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Tucson Minimum Wage Act: How will it impact local businesses?

Posted at 6:32 AM, Oct 05, 2021
and last updated 2021-10-05 09:32:05-04

TUCSON, Ariz. (KGUN) — A $15 minimum wage could be in Tucson's future. That is if voters decide to vote in favor of Proposition 206 this November.

The initiative would set Tucson apart from much of the State of Arizona.

The money won’t hit Tucson workers immediately, it'll happen in four increments, starting with a spike to $13 in April and not reaching $15 until 2025.

  • $13 by April 1, 2022
  • $13.50 by January 1, 2023
  • $14.25 by January 1, 2024
  • $15.00 by January 1, 2025

“The fight for 15 is a fight we all have to make it in this world,” said Dwight Metzger, owner of The Gloo Factory.

Metzger supports the Tucson Minimum Wage Act.

He’s owned the union-run print shop for three decades and said while for any small business owner like himself— making payroll is a challenge he knows his employees are his biggest asset.

“I believe a workforce that is taken care of is going to be more productive, is going to be more loyal and at the end of the day we have to care about the people, what's the point if we don’t,” said Metzger.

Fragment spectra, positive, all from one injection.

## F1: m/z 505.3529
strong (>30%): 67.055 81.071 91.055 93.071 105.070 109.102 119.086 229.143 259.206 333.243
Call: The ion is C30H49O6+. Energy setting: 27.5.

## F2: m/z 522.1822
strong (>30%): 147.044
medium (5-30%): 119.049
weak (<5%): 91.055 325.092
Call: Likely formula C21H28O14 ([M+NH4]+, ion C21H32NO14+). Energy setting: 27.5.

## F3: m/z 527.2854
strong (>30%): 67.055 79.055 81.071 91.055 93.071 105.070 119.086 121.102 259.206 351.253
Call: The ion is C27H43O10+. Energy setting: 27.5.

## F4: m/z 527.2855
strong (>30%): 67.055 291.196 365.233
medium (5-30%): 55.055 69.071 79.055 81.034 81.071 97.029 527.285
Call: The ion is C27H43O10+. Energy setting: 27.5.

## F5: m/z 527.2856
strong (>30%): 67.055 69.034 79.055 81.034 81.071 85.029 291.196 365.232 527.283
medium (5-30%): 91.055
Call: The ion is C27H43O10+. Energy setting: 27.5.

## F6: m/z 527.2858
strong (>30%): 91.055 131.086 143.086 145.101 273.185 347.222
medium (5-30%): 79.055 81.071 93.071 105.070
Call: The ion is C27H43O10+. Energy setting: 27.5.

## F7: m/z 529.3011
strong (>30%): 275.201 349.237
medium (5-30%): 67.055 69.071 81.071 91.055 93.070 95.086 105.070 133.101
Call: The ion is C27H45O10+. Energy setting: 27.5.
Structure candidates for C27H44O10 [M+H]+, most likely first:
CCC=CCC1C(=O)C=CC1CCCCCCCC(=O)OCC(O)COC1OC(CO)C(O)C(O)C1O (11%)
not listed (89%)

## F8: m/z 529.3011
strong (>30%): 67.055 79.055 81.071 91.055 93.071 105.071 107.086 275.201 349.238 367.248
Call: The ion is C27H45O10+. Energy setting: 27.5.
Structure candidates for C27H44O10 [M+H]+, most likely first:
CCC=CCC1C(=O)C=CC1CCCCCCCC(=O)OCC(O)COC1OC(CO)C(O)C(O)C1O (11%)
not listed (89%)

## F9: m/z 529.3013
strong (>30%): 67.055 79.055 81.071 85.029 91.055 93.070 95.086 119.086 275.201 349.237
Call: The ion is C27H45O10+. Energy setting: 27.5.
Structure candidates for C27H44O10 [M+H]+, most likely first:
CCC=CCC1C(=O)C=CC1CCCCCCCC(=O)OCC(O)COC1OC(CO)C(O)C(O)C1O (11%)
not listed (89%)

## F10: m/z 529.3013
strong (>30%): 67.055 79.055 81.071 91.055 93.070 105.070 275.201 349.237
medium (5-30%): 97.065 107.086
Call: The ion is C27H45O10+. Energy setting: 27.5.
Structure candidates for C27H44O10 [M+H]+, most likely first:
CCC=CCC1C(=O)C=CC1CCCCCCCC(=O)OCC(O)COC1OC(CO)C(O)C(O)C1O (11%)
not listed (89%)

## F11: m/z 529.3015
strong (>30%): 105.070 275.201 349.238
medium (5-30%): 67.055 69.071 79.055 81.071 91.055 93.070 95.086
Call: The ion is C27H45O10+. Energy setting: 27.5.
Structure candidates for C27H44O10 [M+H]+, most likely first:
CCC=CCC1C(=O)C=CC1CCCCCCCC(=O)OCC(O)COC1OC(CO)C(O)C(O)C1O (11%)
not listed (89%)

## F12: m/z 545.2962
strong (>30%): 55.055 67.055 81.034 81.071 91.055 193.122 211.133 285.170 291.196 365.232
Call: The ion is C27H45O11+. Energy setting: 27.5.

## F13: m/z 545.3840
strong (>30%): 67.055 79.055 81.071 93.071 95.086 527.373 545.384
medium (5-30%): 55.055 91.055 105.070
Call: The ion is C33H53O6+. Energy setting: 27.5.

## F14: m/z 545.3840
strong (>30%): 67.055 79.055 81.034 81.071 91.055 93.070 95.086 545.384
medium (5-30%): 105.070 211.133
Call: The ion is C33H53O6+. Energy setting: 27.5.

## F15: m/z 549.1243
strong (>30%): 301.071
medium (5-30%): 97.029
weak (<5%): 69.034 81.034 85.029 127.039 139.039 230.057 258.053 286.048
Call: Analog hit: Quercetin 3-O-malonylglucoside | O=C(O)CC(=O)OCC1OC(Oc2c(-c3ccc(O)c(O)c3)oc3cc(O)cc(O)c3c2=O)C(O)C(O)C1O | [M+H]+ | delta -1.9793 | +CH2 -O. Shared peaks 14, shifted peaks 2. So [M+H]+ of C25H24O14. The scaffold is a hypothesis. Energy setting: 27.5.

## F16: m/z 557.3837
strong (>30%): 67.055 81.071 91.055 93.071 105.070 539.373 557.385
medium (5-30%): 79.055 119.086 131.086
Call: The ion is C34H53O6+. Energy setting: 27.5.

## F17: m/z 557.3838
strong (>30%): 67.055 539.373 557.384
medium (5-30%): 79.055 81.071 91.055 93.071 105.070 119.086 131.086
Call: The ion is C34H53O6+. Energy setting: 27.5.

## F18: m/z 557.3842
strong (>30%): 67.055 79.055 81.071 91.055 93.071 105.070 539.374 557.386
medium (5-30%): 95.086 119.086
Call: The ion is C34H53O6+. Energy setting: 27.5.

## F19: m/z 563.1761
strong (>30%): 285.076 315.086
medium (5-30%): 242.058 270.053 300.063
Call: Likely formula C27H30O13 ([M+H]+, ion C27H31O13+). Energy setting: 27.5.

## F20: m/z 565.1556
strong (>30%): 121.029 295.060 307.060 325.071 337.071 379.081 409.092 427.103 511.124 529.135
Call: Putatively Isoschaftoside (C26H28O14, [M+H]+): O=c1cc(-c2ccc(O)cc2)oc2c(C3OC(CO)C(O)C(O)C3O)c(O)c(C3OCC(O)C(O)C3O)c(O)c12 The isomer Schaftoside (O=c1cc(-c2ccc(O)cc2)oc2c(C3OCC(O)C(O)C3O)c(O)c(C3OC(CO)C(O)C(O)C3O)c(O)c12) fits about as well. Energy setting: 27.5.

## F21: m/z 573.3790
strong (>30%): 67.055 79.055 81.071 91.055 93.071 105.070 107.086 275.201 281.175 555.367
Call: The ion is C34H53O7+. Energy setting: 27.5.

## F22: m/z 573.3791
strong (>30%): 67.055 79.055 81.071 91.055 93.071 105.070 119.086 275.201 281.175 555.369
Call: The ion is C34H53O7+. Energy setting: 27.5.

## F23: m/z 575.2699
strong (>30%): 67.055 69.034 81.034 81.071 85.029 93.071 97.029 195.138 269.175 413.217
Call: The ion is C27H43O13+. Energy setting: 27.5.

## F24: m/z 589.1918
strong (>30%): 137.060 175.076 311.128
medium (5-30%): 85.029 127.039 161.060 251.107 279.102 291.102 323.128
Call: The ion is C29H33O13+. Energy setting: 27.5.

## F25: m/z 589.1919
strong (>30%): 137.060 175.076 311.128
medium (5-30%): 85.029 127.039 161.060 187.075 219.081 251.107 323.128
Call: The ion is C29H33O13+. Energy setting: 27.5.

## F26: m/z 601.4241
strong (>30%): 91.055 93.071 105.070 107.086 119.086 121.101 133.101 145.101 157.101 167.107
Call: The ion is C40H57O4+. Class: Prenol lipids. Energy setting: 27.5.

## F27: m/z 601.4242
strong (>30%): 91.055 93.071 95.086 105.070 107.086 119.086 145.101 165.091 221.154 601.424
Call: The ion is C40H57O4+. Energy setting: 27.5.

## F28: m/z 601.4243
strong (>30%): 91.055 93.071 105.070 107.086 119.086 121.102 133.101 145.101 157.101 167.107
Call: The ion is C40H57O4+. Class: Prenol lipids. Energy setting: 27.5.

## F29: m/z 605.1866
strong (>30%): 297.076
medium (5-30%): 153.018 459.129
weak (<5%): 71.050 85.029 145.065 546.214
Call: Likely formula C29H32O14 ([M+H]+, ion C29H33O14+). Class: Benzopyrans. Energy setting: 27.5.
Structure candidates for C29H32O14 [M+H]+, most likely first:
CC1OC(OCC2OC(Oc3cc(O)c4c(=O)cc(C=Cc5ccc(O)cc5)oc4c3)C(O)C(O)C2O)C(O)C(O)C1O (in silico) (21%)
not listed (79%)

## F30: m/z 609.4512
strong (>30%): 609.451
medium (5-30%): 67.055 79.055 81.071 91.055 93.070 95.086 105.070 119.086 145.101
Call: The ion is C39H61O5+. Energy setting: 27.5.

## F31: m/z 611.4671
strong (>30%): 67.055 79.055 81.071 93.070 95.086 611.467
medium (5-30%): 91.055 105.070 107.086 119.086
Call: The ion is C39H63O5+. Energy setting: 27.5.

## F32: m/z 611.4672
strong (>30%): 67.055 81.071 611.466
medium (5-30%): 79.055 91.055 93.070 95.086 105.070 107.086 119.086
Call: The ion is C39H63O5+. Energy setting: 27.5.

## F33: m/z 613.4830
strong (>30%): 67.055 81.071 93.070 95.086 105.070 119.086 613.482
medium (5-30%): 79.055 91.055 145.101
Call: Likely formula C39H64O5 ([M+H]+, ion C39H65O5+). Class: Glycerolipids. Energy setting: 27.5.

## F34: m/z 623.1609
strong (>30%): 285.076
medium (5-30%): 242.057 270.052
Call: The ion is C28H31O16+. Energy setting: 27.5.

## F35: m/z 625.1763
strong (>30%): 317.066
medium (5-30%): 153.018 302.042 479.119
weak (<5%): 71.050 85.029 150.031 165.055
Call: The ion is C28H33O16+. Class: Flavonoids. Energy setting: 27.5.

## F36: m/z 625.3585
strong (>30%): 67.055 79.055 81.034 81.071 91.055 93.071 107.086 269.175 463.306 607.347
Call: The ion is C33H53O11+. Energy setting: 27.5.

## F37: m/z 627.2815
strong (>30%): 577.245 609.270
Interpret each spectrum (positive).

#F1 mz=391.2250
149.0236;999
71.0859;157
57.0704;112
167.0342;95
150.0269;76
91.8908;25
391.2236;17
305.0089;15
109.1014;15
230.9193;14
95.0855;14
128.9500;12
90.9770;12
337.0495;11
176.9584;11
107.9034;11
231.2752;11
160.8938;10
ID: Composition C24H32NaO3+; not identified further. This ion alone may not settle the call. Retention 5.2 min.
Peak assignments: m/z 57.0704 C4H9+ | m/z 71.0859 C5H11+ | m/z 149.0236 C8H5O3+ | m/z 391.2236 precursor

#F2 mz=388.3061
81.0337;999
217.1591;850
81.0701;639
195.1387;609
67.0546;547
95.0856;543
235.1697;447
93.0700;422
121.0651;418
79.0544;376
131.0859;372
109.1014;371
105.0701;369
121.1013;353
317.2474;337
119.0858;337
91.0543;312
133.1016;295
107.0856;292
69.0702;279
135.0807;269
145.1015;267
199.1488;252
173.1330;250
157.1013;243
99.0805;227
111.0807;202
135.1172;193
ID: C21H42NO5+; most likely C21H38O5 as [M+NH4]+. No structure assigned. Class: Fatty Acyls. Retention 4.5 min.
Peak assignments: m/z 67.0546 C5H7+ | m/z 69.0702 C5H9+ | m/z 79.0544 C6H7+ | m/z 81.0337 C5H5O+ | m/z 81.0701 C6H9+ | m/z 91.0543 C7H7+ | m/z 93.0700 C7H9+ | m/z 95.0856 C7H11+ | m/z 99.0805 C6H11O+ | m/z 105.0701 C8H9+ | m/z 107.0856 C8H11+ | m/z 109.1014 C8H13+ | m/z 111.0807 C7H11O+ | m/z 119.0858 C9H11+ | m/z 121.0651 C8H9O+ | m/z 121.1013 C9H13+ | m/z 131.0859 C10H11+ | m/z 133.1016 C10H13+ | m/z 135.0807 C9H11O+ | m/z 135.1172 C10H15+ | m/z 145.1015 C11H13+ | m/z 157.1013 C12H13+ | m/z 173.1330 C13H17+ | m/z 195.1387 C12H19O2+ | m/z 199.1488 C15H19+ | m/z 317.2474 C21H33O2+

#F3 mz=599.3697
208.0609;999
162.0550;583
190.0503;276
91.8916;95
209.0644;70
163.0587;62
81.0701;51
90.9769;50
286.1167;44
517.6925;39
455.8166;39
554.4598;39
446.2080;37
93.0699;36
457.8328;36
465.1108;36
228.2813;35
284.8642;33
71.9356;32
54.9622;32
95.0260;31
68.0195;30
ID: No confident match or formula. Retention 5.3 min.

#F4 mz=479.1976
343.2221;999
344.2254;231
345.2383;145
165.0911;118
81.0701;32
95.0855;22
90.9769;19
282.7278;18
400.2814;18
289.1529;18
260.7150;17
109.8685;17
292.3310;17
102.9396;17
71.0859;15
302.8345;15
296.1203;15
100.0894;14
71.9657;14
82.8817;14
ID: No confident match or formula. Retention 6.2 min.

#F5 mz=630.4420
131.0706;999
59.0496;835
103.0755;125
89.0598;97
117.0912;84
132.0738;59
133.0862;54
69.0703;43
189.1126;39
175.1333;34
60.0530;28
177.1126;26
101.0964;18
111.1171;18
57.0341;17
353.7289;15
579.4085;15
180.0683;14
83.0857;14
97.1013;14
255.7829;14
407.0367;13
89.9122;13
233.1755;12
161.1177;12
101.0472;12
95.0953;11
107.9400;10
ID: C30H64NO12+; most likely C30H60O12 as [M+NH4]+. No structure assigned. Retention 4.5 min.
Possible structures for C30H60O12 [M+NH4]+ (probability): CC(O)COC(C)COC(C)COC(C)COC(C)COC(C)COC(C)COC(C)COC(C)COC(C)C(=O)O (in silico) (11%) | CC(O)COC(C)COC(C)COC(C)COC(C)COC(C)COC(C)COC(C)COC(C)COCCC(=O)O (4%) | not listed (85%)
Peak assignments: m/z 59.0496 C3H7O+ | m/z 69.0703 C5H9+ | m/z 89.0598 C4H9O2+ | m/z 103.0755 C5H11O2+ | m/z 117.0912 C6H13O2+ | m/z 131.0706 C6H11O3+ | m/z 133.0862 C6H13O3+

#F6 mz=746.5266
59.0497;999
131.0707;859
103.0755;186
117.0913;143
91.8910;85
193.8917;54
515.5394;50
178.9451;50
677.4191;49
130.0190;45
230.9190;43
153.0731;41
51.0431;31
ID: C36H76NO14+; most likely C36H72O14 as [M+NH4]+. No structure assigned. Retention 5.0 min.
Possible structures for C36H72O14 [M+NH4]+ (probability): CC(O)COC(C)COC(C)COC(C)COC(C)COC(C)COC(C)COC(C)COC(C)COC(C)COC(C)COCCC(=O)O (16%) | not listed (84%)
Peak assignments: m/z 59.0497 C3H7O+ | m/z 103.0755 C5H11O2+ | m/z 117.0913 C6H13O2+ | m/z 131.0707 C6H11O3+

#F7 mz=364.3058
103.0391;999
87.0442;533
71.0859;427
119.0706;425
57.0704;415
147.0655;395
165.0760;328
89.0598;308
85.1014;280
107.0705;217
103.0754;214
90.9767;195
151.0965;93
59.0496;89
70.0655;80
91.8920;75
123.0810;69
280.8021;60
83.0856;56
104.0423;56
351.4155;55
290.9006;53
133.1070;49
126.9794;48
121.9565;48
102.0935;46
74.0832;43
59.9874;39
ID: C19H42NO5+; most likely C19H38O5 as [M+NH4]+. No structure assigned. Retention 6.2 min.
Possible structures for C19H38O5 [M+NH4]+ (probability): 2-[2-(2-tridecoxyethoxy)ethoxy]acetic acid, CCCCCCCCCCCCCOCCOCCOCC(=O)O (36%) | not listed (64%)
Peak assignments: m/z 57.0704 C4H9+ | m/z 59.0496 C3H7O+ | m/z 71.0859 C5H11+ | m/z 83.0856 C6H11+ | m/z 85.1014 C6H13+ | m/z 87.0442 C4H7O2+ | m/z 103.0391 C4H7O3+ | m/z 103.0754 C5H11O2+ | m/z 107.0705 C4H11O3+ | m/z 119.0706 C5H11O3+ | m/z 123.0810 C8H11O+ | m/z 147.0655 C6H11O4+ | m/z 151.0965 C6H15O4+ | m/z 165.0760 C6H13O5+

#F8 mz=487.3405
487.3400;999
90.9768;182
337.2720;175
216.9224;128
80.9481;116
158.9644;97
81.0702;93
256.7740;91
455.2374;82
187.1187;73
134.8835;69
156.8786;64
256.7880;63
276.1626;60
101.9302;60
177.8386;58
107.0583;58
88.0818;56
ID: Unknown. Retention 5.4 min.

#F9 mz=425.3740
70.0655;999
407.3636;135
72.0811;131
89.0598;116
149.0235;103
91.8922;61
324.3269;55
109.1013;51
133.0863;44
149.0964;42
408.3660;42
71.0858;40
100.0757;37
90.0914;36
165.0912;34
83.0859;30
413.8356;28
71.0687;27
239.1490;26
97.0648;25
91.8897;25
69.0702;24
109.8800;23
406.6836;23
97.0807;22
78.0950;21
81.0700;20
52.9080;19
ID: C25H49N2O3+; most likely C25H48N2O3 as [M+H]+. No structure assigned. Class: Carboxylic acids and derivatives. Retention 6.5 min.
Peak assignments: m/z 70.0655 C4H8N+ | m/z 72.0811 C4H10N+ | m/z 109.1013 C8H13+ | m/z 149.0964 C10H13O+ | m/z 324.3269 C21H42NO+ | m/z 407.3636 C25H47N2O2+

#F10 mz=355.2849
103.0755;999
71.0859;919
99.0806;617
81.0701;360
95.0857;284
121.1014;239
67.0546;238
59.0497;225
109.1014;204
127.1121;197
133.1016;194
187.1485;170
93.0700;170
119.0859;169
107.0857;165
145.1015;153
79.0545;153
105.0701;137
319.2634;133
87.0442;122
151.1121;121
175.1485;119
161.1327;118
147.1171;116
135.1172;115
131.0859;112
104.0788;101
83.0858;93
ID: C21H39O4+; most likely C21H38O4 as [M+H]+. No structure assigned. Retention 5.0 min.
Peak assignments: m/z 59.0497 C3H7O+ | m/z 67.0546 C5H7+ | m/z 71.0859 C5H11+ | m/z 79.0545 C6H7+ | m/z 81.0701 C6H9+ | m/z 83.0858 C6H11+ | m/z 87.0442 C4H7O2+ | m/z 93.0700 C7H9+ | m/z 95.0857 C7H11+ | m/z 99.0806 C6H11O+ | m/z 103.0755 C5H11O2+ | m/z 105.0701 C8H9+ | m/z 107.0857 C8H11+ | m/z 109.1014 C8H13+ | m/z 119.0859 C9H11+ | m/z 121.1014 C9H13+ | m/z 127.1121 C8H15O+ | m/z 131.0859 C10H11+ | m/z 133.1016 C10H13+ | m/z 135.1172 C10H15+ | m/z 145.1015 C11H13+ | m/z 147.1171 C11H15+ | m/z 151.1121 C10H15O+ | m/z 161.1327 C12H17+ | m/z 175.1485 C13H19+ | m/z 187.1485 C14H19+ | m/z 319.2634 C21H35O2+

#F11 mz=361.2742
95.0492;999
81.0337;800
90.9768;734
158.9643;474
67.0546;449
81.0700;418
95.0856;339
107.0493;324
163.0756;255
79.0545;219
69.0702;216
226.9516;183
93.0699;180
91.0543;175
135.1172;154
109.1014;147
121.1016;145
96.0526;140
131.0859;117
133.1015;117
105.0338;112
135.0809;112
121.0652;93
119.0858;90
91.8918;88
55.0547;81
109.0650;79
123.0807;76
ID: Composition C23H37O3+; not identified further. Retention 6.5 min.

Across town, Carlos Ruiz, the owner of HT metals said the prop would be bad for business. So, he’s voting no.

A no vote means that Tucson will stay the course with the rest of the State of Arizona—keeping a $12.15 minimum wage with a gradual increase to account for the cost of living.

“ I think it puts a barrier between my relationship with my employees and myself as the business owner, and it creates an anti-business climate in Tucson in general,” said Ruiz.

Ruiz said he already pays his employees over the minimum wage since it’s skilled-based labor.

Where his concern lies is a new Department of Labor Standards that would oversee worker complaints and employer violations that comes along with the proposition.

“Anyone coming to Tucson will look at this and say, 'Gee, do I really want to move into a city into a jurisdiction that has these kinds of things in place that I will have to deal with as a business coming into the City of Tucson,'” said Ruiz.

Voters will be able to make their final decision on the Tucson Minimum Wage act on November 2.